Having a new granite or marble countertop installed can be exciting! But there might be a lot of questions running through your mind before it all occurs.
Not to worry! We’ve compiled a comprehensive frequently asked question page for your review to answer any of those concerning questions.
Have a question but don’t see it here? Let us know and we’ll be happy to answer it!
- What are “rectified” tiles?
- What is the difference between ceramic & porcelain tiles?
- What is the difference between glazed and unglazed tiles?
- What is the difference between wall and floor tiles?
- What is the difference between interior & exterior tiles?
- Do ceramic & porcelain tiles vary in quality?
- How many tiles do I need?
- What type of tile can be used around my fireplace?
- Can I use high gloss tile on my kitchen counter tops?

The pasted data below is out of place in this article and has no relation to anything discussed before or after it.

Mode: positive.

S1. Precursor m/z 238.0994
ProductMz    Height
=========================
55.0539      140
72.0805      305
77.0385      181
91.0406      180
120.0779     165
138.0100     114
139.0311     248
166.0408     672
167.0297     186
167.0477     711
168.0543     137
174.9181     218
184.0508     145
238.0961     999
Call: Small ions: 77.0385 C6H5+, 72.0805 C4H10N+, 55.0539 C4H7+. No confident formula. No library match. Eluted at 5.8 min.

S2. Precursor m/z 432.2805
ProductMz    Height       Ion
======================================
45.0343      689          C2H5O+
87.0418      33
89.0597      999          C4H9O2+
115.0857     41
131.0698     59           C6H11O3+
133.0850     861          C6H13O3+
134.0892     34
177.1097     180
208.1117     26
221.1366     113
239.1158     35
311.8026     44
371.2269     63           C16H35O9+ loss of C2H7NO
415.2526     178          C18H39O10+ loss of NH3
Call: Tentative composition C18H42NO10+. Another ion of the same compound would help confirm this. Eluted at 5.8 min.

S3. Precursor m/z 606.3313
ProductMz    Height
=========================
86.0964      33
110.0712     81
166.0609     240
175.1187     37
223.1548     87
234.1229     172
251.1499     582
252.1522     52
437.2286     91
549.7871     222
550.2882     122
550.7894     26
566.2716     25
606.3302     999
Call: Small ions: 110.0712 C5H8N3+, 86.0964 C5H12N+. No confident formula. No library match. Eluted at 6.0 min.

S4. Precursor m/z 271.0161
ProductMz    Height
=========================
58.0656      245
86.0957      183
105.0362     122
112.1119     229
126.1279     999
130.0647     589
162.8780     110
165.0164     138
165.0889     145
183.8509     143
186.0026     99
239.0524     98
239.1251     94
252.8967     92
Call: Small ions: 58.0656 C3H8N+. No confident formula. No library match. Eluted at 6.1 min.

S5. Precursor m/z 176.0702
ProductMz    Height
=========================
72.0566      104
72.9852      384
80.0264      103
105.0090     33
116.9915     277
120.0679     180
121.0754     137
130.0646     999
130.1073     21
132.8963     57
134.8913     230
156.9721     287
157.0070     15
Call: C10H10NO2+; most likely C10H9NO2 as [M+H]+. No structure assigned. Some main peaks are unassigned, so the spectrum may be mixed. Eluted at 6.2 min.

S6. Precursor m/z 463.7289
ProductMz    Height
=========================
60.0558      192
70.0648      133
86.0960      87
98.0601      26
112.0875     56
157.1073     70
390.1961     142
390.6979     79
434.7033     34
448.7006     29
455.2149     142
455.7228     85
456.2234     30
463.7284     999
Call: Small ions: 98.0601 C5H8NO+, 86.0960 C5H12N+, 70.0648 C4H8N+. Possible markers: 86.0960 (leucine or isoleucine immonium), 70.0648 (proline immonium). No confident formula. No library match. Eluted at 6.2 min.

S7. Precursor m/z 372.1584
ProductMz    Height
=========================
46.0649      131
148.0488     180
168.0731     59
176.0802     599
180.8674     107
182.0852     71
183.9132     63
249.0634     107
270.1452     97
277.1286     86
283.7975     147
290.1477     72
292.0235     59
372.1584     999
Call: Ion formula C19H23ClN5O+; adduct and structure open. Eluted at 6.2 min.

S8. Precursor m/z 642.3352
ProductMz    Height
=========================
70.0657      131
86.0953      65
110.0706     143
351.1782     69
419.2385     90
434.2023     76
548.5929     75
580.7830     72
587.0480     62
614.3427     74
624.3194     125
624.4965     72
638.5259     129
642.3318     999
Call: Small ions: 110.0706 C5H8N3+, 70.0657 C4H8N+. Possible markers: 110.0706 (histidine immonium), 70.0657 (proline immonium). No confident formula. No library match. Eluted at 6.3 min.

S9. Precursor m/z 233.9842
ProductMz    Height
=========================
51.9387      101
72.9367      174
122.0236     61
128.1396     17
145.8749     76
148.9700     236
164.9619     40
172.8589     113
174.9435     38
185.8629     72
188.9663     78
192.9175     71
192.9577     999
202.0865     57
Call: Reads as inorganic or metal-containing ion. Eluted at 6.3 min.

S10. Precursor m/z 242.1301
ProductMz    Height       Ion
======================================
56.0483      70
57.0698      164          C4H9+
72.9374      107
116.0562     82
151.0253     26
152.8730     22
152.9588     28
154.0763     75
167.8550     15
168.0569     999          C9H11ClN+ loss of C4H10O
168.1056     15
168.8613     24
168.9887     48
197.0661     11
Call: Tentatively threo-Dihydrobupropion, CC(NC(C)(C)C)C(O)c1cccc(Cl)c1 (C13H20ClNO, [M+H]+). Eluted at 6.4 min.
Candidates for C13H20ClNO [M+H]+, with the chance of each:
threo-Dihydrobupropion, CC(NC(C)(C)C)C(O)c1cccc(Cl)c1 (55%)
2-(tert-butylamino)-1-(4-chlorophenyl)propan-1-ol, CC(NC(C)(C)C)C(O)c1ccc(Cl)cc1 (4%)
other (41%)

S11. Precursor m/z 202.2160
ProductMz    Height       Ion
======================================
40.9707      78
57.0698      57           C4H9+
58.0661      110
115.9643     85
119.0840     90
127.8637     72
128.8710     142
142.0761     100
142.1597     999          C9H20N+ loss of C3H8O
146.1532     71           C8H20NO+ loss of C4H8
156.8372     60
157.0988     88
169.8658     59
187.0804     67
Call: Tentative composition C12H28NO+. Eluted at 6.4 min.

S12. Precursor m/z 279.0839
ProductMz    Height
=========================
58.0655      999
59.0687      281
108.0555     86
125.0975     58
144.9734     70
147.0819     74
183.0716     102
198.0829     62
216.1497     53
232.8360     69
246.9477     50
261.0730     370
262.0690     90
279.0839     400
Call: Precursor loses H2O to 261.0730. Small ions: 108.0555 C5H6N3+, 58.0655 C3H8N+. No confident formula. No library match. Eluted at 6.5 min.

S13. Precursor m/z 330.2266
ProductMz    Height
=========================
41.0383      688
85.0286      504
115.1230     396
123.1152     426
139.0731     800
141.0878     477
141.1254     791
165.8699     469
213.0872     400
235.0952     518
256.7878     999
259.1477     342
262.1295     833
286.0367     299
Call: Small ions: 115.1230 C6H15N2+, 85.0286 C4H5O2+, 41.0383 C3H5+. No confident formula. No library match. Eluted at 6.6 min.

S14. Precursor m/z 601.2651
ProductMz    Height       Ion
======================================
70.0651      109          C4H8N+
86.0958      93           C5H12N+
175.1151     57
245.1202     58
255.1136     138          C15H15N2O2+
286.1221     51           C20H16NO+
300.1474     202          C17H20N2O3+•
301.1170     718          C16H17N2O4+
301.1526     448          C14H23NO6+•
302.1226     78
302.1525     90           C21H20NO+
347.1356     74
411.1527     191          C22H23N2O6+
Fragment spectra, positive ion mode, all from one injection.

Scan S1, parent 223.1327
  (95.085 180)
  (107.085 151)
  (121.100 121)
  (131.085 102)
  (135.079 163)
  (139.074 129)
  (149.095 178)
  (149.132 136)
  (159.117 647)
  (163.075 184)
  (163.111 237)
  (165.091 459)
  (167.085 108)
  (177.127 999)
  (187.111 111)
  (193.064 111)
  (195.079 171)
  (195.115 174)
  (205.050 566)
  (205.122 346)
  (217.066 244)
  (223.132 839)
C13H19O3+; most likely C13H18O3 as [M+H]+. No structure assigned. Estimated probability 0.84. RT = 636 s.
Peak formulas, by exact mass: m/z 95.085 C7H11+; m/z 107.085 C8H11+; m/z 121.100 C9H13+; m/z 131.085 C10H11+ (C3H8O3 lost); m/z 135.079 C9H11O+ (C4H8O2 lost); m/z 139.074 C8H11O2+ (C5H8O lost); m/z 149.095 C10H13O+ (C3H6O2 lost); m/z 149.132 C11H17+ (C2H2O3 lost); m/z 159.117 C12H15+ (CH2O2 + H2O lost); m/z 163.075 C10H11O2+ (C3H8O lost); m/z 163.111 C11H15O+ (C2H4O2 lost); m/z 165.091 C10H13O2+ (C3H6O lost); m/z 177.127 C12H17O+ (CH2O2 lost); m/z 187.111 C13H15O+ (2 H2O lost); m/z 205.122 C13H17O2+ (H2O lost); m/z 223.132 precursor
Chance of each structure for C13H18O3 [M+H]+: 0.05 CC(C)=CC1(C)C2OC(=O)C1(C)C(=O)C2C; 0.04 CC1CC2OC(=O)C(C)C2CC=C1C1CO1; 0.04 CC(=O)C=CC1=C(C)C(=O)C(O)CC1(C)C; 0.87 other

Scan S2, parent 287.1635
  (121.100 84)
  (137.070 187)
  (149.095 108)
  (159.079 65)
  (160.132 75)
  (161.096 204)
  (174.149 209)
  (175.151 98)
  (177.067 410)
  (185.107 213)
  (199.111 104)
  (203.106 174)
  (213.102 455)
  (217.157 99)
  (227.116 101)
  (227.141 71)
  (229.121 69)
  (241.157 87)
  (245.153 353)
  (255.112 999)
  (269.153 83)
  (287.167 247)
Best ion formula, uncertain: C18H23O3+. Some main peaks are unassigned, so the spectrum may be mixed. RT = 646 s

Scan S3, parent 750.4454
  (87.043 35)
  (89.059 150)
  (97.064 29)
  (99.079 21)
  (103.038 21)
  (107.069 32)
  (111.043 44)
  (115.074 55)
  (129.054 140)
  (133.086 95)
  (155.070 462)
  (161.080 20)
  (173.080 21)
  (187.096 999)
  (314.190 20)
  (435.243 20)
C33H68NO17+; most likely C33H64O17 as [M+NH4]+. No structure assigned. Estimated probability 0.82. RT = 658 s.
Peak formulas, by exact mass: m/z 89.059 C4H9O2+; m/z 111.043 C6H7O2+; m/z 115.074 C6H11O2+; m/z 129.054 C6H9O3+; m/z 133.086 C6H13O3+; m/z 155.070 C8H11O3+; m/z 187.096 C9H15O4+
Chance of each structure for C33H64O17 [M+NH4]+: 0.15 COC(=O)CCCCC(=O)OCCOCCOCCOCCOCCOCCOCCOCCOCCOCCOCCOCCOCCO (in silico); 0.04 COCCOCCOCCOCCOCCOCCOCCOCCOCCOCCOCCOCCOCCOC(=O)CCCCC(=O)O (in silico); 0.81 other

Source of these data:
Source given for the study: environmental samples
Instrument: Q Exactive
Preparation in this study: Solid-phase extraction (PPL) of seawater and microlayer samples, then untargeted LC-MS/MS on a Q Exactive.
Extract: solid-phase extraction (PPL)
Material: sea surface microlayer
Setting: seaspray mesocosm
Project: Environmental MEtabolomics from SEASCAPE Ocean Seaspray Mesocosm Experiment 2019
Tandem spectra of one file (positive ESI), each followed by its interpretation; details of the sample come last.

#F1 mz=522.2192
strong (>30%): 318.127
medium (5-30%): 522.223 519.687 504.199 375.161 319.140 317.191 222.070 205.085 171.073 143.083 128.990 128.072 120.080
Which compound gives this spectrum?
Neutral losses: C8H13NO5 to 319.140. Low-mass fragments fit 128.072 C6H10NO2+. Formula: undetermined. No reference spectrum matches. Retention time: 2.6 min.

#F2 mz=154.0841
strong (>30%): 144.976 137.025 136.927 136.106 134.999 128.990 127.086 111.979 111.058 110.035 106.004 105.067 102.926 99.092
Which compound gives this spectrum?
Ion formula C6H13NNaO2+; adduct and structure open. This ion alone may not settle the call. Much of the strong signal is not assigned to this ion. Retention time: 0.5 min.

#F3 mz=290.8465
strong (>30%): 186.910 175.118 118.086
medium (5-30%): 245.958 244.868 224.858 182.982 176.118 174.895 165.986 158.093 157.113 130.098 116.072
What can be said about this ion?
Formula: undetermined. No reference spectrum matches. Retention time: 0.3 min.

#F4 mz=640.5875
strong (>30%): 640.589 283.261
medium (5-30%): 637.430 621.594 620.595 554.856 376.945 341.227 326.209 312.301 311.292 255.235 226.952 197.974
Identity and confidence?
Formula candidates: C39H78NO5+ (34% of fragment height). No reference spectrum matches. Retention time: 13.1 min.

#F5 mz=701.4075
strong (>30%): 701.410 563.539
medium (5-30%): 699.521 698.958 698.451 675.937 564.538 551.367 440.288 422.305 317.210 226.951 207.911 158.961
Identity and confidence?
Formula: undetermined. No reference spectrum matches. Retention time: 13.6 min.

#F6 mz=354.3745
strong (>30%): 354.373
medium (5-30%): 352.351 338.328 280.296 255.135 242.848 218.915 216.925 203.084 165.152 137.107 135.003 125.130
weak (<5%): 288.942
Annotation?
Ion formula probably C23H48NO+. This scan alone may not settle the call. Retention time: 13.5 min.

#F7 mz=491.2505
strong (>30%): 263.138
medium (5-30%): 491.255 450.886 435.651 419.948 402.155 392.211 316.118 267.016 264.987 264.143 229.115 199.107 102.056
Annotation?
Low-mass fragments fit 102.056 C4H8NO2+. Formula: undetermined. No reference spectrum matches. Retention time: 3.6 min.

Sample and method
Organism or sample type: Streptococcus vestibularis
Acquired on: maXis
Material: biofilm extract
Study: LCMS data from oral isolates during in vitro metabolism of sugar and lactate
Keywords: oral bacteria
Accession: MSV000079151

- If I drop something, is it going to crack the ceramic tile?
- How can I drill a hole through ceramic tile?
- I’d like to install ceramic tile in my home, but won’t it be cold?
- What’s your opinion about sealing grout? Should it be done?
- What should I know about kitchen and bathroom floor installations?
- What exactly is a tile setter?
- How do tile setters spend their time?
- When will my ceramic tile installation be ready to receive grout?
- How do I keep grout clean?
- How should tile/grout joints be sealed?
- How can you tell if the grout joints need to be resealed?
- When installing tile over my newly poured concrete, how long should I wait before installing ceramic tile?
- Can ceramic tile be installed over my existing particle board?
- Can I use mastic to install my floor tile?
- Can I install ceramic tile over lightweight concrete or gypcrete?
- What is the maximum spacing for floor joists under a tile installation?
- Can cement board be installed directly to the floor joists?
- Why is it necessary to tape the joints on cement board?
- When laying tile on my bathroom floor, is it necessary to remove the toilet?
- Do all tile setters adhere to the recommendations and standards set by NTCA?
- I’m worried that I might drop something and damage a tile. Is ceramic or porcelain tile a smart choice?